Psalm 31 Into Your Hands

Psalm 31 – Into Your Hands  The emotional and poetic range of worship provided in the Psalms is greater than we are accustomed to in our personal devotions and in our corporate worship. Shame and entrapment are not typical Sunday morning themes. The Psalms resist our efforts to exclude the realities of violence, war, cancer, death, abuse, and betrayal from our worship. Psalm 31 rings true to the Psalms, but it jars the sanctimonious piety of polite religious people.

Psalm 30 Confidence Reclaimed

Psalm 30 – Confidence Reclaimed  If Psalm 29 re-calibrates worship by affirming the sovereignty of God and the matchless power of Yahweh’s voice and glory, then Psalm 30 reminds us of our utter dependence upon this all-powerful God for help and healing. Human frailty and depravity are such that we know we need the Lord — desperately.

A Christian View of Sports: Intensity without Ultimacy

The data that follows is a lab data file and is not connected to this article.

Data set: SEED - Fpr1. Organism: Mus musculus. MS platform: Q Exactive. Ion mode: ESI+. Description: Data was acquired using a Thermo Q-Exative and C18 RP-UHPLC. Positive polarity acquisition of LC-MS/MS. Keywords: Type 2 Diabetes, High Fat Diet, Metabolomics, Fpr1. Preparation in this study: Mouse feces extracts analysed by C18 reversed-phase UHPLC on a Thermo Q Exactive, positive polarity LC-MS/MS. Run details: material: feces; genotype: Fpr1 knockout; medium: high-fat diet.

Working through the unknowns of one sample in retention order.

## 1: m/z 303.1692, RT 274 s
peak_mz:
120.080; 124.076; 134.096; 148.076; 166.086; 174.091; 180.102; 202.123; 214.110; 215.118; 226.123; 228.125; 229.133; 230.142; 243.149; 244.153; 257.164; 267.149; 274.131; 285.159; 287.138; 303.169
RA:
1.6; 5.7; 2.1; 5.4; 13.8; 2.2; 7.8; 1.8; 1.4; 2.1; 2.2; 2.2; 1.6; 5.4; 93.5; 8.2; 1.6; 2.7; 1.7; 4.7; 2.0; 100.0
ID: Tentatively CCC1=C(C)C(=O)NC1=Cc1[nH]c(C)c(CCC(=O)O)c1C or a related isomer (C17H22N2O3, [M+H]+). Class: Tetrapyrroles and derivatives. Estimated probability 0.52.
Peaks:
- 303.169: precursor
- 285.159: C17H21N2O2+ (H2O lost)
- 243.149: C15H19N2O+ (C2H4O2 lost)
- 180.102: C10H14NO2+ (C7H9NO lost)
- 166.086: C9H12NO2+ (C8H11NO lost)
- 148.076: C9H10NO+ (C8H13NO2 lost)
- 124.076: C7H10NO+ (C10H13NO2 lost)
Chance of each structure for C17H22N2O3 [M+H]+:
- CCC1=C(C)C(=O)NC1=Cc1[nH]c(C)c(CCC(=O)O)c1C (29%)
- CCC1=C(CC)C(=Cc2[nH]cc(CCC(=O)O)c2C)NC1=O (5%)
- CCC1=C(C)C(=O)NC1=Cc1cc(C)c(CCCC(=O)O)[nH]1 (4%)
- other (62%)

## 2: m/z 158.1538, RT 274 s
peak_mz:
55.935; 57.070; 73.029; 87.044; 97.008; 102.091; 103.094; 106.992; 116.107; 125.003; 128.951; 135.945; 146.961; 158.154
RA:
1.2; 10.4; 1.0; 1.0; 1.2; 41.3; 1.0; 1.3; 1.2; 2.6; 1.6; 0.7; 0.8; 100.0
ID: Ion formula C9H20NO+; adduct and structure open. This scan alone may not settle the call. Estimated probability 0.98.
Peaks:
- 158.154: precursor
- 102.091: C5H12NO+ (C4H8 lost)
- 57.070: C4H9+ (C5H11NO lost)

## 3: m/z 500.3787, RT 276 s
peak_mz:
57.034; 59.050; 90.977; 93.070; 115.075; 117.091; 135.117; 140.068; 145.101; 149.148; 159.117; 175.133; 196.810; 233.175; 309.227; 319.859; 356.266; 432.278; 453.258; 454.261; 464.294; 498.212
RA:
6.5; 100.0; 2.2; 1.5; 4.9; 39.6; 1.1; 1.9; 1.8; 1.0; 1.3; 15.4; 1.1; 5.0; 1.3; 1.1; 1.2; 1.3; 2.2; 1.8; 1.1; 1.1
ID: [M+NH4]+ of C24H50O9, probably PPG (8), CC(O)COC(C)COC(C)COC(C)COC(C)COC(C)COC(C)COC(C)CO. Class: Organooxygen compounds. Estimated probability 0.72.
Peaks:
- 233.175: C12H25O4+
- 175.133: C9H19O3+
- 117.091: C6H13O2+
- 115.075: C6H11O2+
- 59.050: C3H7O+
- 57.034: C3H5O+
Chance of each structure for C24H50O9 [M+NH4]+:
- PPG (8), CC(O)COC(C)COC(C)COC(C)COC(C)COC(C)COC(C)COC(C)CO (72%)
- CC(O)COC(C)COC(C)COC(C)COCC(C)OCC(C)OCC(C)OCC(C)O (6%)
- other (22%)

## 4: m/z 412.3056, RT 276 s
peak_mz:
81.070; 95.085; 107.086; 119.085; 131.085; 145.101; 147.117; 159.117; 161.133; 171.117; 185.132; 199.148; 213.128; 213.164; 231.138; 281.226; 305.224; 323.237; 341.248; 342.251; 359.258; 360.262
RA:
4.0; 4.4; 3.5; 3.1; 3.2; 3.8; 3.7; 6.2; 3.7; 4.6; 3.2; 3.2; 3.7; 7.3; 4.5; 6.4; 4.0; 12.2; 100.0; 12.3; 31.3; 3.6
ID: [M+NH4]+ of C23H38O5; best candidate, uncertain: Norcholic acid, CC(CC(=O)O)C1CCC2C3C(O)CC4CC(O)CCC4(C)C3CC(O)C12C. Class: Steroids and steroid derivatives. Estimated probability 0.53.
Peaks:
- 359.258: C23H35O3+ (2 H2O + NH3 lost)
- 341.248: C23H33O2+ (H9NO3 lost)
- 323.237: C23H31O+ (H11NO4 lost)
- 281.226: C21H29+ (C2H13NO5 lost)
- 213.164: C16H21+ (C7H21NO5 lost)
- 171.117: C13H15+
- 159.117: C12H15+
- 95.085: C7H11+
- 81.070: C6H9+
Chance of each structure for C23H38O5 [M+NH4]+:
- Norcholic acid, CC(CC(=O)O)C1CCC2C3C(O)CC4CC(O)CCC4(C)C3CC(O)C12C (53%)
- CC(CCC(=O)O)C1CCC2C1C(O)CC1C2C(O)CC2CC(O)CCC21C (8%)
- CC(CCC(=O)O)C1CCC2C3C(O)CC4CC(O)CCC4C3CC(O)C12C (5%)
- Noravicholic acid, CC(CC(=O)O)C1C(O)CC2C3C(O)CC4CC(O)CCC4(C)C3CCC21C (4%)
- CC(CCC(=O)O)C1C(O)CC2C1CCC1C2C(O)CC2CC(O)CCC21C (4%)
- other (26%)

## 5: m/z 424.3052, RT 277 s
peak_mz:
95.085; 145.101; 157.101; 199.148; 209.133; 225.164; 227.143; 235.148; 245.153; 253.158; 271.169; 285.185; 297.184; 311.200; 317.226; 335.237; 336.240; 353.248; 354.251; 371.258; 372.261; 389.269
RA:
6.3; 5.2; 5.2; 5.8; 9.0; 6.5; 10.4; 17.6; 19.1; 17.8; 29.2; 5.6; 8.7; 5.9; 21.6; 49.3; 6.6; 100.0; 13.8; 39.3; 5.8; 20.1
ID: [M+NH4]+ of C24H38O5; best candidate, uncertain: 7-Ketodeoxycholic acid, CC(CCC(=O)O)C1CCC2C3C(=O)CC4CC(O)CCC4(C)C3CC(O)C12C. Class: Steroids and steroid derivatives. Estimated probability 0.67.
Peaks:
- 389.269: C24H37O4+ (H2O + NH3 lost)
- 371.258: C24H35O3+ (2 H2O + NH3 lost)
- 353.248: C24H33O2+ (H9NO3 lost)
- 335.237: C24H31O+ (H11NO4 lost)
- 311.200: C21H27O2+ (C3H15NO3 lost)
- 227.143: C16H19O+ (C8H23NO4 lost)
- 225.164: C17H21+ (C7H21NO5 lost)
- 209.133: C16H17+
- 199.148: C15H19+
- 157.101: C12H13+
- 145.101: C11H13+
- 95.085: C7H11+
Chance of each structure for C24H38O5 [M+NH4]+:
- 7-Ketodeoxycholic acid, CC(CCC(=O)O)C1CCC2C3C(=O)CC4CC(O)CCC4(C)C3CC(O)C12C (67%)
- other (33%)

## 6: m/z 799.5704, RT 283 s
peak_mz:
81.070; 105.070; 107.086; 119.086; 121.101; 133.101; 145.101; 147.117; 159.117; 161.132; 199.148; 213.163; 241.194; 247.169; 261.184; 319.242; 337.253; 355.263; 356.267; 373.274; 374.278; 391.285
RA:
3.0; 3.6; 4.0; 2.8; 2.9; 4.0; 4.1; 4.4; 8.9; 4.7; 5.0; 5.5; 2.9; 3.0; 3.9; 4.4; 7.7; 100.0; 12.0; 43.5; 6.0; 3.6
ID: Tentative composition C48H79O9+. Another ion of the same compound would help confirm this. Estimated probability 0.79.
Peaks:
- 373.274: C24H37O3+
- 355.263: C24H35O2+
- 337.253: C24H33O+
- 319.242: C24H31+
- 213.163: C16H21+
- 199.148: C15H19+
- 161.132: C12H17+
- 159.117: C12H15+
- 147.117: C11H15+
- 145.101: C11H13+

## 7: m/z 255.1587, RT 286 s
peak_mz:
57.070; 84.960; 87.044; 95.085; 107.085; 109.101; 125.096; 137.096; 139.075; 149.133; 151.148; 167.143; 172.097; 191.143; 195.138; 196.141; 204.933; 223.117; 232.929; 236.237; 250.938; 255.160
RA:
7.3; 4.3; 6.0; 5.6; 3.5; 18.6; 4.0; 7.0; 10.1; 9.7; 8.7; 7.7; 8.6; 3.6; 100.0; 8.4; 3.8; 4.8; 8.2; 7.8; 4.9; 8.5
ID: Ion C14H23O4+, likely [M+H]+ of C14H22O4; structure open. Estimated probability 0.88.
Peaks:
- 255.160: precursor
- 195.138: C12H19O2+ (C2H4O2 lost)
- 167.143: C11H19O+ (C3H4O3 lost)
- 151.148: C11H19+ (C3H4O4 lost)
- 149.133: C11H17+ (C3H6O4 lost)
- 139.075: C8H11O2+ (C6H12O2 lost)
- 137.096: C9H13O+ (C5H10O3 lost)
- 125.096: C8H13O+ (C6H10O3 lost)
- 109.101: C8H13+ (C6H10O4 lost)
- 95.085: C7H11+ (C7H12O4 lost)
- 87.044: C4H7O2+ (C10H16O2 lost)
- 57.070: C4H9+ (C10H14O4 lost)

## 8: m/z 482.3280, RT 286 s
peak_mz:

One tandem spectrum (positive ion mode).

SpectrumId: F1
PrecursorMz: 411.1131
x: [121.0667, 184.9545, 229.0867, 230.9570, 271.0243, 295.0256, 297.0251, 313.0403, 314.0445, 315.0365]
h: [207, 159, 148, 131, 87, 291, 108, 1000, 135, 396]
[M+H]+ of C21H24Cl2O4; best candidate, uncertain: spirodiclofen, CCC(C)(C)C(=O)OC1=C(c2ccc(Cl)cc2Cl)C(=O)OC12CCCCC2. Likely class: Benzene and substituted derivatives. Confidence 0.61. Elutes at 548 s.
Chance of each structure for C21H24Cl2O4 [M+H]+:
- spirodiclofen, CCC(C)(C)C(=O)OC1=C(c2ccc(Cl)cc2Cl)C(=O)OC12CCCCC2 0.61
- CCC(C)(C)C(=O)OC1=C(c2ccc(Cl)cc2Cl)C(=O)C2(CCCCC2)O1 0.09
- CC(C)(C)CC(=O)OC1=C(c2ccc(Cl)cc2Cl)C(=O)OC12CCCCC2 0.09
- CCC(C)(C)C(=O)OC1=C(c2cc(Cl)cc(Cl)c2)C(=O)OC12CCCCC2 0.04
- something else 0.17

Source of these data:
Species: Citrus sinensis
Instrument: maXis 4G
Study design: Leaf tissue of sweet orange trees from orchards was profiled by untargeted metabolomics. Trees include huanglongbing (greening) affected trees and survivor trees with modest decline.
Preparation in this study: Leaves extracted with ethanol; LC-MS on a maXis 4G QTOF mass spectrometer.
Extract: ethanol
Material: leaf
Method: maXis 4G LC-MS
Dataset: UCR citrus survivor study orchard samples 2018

Sports have gripped the soul of our culture, and they are not about to let go. ESPN and Fox Sports usher us from one mountaintop religious experience to another. Sports trigger our adrenaline and fire our passions. We are possessed, enthralled, and captivated by the spiritual power of sports. They do more than entertain us; they define us. There are so many positive reasons to participate in sports, as both athlete and spectator, that if I were to list them all, we might surmise that a few excesses in the name of sports should be no big deal.

Psalm 29 The Voice of the Lord

Psalm 29 – The Voice of the Lord    Vital worship in the first person is invited to take a knee. Instead of confessing, repenting, pleading, and praising, we are summoned to behold and listen. The creation psalms re-calibrate the soul. They refresh the worshiper. There is a reprieve from the usual demands of the soul. Just for an interlude personal intensity is not front and center.

Psalm 72 One Greater than Solomon

Psalm 72 – The One Greater Thank Solomon   Psalm 72 completes the three psalm sequence that concludes Book II. The third panel in this worship triptych is a royal psalm. The people of God are led to pray for the king, specifically that the king will be endowed with God’s justice and God’s righteousness. They pray that the king will champion the cause of the poor and needy, that his reign will endure like the sun and moon, and that he will be honored among the nations and known for his compassion.